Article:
With two weeks to go until the 2010 elections, today's polls do not bode well for vulnerable House Democrats in districts where President Obama's approval ratings are low. Incumbent Democratic Reps. Allen Boyd of Florida and Tom Perriello of Virginia are trailing their GOP opponents, and New York Rep. John Hall is in a statistical dead heat with Republican Nan Hayworth. There is good news for Democrats in New York and Maryland, where incumbent Sens. Chuck Schumer, Kirsten Gillibrand and Barbara Mikulski hold double digit leads. Meanwhile, the Senate races in Colorado, Pennsylvania, Washington, West Virginia and Wisconsin are virtually tied. Here is today's poll roundup:
A Gallup Poll shows that 48 percent of registered voters prefer a Republican candidate while 43 percent prefer a Democrat in the 2010 congressional elections.
Another Gallup Poll shows that former President Bill Clinton makes a more positive impact on voters than President Obama. Among Democrats, 53 percent said they are more likely to vote for the candidate Clinton campaigns for compared to 48 percent for Obama. Among Independents, 21 percent are for the Clinton candidates compared to 12 percent for the Obama candidates.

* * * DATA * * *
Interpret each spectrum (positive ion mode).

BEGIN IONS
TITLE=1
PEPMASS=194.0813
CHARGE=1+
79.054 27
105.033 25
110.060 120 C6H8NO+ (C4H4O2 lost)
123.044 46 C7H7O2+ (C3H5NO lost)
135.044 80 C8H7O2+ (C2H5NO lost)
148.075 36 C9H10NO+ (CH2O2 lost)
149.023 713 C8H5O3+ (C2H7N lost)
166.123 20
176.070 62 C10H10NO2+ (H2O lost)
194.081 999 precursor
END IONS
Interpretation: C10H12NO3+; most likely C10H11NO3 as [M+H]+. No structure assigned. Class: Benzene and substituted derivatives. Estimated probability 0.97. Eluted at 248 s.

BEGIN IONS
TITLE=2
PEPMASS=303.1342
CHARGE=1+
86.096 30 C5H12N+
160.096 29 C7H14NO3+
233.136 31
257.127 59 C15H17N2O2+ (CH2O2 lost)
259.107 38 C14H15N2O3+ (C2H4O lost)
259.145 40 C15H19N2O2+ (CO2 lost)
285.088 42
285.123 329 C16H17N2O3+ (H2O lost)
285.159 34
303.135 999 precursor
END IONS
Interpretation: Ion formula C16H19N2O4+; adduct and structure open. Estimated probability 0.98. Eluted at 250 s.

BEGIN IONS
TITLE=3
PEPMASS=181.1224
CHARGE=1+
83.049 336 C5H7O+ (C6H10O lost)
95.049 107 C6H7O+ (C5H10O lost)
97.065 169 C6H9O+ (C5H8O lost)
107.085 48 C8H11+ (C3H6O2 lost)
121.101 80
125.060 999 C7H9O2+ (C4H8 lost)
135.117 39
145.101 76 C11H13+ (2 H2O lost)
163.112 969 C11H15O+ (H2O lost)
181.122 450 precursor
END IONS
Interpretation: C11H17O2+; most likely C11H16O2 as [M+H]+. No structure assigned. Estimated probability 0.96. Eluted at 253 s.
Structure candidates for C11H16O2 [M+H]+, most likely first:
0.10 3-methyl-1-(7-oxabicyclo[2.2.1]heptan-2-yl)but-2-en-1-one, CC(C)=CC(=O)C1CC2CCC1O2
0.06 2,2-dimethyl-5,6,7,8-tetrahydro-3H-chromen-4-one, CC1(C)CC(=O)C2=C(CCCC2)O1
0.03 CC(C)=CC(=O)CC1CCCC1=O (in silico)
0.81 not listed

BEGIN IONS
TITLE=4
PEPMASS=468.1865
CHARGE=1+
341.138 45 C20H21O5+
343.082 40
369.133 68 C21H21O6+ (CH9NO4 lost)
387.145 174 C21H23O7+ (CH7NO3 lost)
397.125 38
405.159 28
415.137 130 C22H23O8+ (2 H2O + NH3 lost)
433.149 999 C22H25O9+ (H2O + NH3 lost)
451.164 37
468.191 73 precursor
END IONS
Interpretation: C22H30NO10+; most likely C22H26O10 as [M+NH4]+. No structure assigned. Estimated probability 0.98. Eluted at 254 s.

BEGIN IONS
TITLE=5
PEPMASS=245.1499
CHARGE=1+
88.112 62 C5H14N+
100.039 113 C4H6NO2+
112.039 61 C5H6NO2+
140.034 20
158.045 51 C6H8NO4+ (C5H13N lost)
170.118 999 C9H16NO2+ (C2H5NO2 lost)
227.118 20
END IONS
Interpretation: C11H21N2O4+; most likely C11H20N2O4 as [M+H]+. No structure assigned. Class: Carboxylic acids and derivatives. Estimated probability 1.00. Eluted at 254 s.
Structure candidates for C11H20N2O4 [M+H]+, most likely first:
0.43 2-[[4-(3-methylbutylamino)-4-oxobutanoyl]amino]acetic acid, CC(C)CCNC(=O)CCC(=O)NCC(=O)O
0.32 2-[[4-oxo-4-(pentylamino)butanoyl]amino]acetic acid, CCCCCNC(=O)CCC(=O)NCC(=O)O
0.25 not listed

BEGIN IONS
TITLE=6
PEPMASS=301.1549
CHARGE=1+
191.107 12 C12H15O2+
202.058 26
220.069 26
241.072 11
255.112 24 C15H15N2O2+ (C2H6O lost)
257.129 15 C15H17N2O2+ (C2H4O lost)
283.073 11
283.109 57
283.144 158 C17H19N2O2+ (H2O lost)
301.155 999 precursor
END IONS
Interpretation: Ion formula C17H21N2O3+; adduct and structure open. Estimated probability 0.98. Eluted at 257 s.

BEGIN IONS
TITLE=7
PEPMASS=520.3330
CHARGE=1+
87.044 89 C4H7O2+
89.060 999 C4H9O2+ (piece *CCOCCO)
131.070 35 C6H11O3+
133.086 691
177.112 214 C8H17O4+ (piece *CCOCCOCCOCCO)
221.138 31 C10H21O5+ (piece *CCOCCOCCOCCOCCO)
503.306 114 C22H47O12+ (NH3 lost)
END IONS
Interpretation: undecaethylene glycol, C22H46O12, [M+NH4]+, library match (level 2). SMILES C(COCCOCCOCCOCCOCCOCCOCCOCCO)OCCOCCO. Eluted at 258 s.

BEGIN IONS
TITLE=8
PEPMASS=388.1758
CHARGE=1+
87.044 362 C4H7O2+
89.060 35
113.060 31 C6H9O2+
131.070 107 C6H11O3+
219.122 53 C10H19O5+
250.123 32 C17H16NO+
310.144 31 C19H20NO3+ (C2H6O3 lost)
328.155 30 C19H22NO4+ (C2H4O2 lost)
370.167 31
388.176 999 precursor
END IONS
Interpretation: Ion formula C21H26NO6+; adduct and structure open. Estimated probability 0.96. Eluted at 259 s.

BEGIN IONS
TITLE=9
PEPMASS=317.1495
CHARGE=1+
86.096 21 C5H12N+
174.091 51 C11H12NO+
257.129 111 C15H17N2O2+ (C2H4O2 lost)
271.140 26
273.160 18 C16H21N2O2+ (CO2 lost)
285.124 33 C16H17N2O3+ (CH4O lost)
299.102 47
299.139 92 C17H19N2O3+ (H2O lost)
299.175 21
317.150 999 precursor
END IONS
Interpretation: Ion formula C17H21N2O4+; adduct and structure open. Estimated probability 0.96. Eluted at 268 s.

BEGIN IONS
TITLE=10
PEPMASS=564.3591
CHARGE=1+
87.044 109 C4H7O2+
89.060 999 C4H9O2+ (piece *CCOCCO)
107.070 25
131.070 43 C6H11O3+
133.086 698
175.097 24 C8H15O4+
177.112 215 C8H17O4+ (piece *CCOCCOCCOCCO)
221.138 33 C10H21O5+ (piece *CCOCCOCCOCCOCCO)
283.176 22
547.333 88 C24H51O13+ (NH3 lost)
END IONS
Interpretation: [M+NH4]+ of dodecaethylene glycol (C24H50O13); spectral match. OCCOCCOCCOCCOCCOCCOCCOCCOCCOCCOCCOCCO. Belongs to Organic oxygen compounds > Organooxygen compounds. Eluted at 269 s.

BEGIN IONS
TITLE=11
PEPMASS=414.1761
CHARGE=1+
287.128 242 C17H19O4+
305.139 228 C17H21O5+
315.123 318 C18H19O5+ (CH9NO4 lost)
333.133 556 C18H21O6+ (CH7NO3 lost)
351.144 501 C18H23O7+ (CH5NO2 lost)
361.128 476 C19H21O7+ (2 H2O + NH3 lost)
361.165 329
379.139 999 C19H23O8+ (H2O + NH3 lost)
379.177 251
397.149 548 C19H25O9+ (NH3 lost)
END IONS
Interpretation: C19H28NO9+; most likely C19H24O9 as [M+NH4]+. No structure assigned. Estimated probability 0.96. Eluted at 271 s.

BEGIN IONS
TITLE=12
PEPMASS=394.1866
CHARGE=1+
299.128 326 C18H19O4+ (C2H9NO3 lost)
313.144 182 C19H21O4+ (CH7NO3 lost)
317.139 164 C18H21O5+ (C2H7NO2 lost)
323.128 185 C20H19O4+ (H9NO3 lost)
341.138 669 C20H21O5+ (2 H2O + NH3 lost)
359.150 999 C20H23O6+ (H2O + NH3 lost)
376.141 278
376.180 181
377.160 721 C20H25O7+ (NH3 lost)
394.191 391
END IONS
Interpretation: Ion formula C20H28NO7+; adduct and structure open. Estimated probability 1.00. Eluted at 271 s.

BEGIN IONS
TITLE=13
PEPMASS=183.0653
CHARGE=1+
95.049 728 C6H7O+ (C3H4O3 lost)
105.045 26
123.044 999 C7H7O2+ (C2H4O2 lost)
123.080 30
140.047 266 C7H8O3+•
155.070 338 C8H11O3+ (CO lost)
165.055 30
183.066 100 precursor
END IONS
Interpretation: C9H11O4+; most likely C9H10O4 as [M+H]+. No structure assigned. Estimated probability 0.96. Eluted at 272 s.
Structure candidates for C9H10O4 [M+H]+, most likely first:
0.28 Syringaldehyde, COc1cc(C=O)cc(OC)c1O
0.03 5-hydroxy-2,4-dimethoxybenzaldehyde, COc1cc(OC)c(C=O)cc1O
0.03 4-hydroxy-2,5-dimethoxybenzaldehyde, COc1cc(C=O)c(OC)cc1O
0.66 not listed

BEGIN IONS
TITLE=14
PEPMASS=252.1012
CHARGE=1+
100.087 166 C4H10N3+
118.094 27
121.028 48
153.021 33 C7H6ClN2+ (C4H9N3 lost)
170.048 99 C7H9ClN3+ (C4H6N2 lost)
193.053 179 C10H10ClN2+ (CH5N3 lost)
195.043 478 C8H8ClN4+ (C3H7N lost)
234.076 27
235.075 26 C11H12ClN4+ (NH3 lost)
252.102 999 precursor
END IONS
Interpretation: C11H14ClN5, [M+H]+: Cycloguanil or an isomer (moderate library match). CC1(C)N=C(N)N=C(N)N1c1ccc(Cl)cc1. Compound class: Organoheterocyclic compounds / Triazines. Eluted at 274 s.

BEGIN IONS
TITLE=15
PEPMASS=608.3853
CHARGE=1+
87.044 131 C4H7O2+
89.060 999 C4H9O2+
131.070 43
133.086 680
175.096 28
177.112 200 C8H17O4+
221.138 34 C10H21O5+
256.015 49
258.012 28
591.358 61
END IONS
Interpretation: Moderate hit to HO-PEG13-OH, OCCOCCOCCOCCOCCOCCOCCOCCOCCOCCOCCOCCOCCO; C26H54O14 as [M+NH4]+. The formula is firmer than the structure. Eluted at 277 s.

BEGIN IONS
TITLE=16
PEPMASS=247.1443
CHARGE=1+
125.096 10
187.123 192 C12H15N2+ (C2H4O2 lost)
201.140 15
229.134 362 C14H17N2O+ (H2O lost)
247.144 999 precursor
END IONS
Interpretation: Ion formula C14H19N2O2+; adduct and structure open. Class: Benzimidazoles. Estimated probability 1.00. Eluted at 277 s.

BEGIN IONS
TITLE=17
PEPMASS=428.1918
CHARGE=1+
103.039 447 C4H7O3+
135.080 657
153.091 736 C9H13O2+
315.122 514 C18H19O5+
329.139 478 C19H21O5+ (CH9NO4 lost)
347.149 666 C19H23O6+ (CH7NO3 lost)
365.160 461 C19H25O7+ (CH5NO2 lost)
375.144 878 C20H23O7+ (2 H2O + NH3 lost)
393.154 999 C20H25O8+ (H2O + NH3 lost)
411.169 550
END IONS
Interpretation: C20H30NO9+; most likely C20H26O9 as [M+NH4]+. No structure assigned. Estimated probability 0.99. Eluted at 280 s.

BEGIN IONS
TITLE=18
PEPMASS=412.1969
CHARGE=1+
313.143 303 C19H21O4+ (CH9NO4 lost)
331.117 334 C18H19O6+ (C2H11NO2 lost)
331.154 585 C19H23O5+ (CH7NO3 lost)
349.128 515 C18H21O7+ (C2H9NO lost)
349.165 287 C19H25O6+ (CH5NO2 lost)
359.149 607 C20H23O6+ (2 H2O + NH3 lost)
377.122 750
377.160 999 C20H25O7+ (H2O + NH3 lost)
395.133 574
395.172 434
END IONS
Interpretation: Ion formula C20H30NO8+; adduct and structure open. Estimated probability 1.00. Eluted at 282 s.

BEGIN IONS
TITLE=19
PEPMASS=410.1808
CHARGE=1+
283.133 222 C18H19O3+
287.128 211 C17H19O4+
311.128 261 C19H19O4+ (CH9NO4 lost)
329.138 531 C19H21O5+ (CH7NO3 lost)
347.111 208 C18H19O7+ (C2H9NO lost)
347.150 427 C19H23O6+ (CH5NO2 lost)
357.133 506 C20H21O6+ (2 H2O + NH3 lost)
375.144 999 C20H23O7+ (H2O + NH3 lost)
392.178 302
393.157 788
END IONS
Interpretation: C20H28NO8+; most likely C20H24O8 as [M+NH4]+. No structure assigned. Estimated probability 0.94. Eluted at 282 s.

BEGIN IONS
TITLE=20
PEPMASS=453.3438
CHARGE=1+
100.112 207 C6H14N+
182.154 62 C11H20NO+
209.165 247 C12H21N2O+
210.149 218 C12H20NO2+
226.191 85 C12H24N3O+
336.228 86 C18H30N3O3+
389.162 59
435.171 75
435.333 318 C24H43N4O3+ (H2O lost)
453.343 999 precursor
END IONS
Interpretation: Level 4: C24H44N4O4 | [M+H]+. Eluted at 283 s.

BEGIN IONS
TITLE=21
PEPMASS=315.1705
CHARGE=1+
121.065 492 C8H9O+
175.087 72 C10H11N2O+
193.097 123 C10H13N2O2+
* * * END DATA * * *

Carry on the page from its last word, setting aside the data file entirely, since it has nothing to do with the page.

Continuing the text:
Three-term Democratic Sen. Barbara Boxer is edging Republican former Hewlett Packard CEO Carly Fiorina 48 percent to 44 percent, with a 3 percent margin of error, according to a Pulse Opinion Research poll sponsored by FOX News. Despite Boxer's 4 point lead in this poll, 50 percent don't think she is doing a good job as senator and 52 percent have an unfavorable opinion of her, though 51 percent said the same of Fiorina. The same poll shows Democrat Jerry Brown leading Republican and former eBay CEO Meg Whitman 48 percent to 43 percent in the state's gubernatorial race.
Republican Ken Buck and Democratic incumbent Sen. Michael Bennet are in a statistical tie, according to a Pulse Opinion Research poll sponsored by FOX News. Buck edges Bennet 46 percent to 45 percent among likely voters, with a 3 percent margin of error.
Florida's 2nd House District
Republican Steve Southerland opened up a 12 point lead over seven-term Democratic Rep. Allen Boyd, 50 percent to 38 percent, according to a Sunshine State News poll released today. The poll shows Boyd with a 33 percent favorability rating compared to Southerland's 45 percent. According to the same survey, President Obama's disapproval rating is 59 percent in this district, which covers the Tallahassee area. Boyd won at least 62 percent of the vote each time he ran for reelection.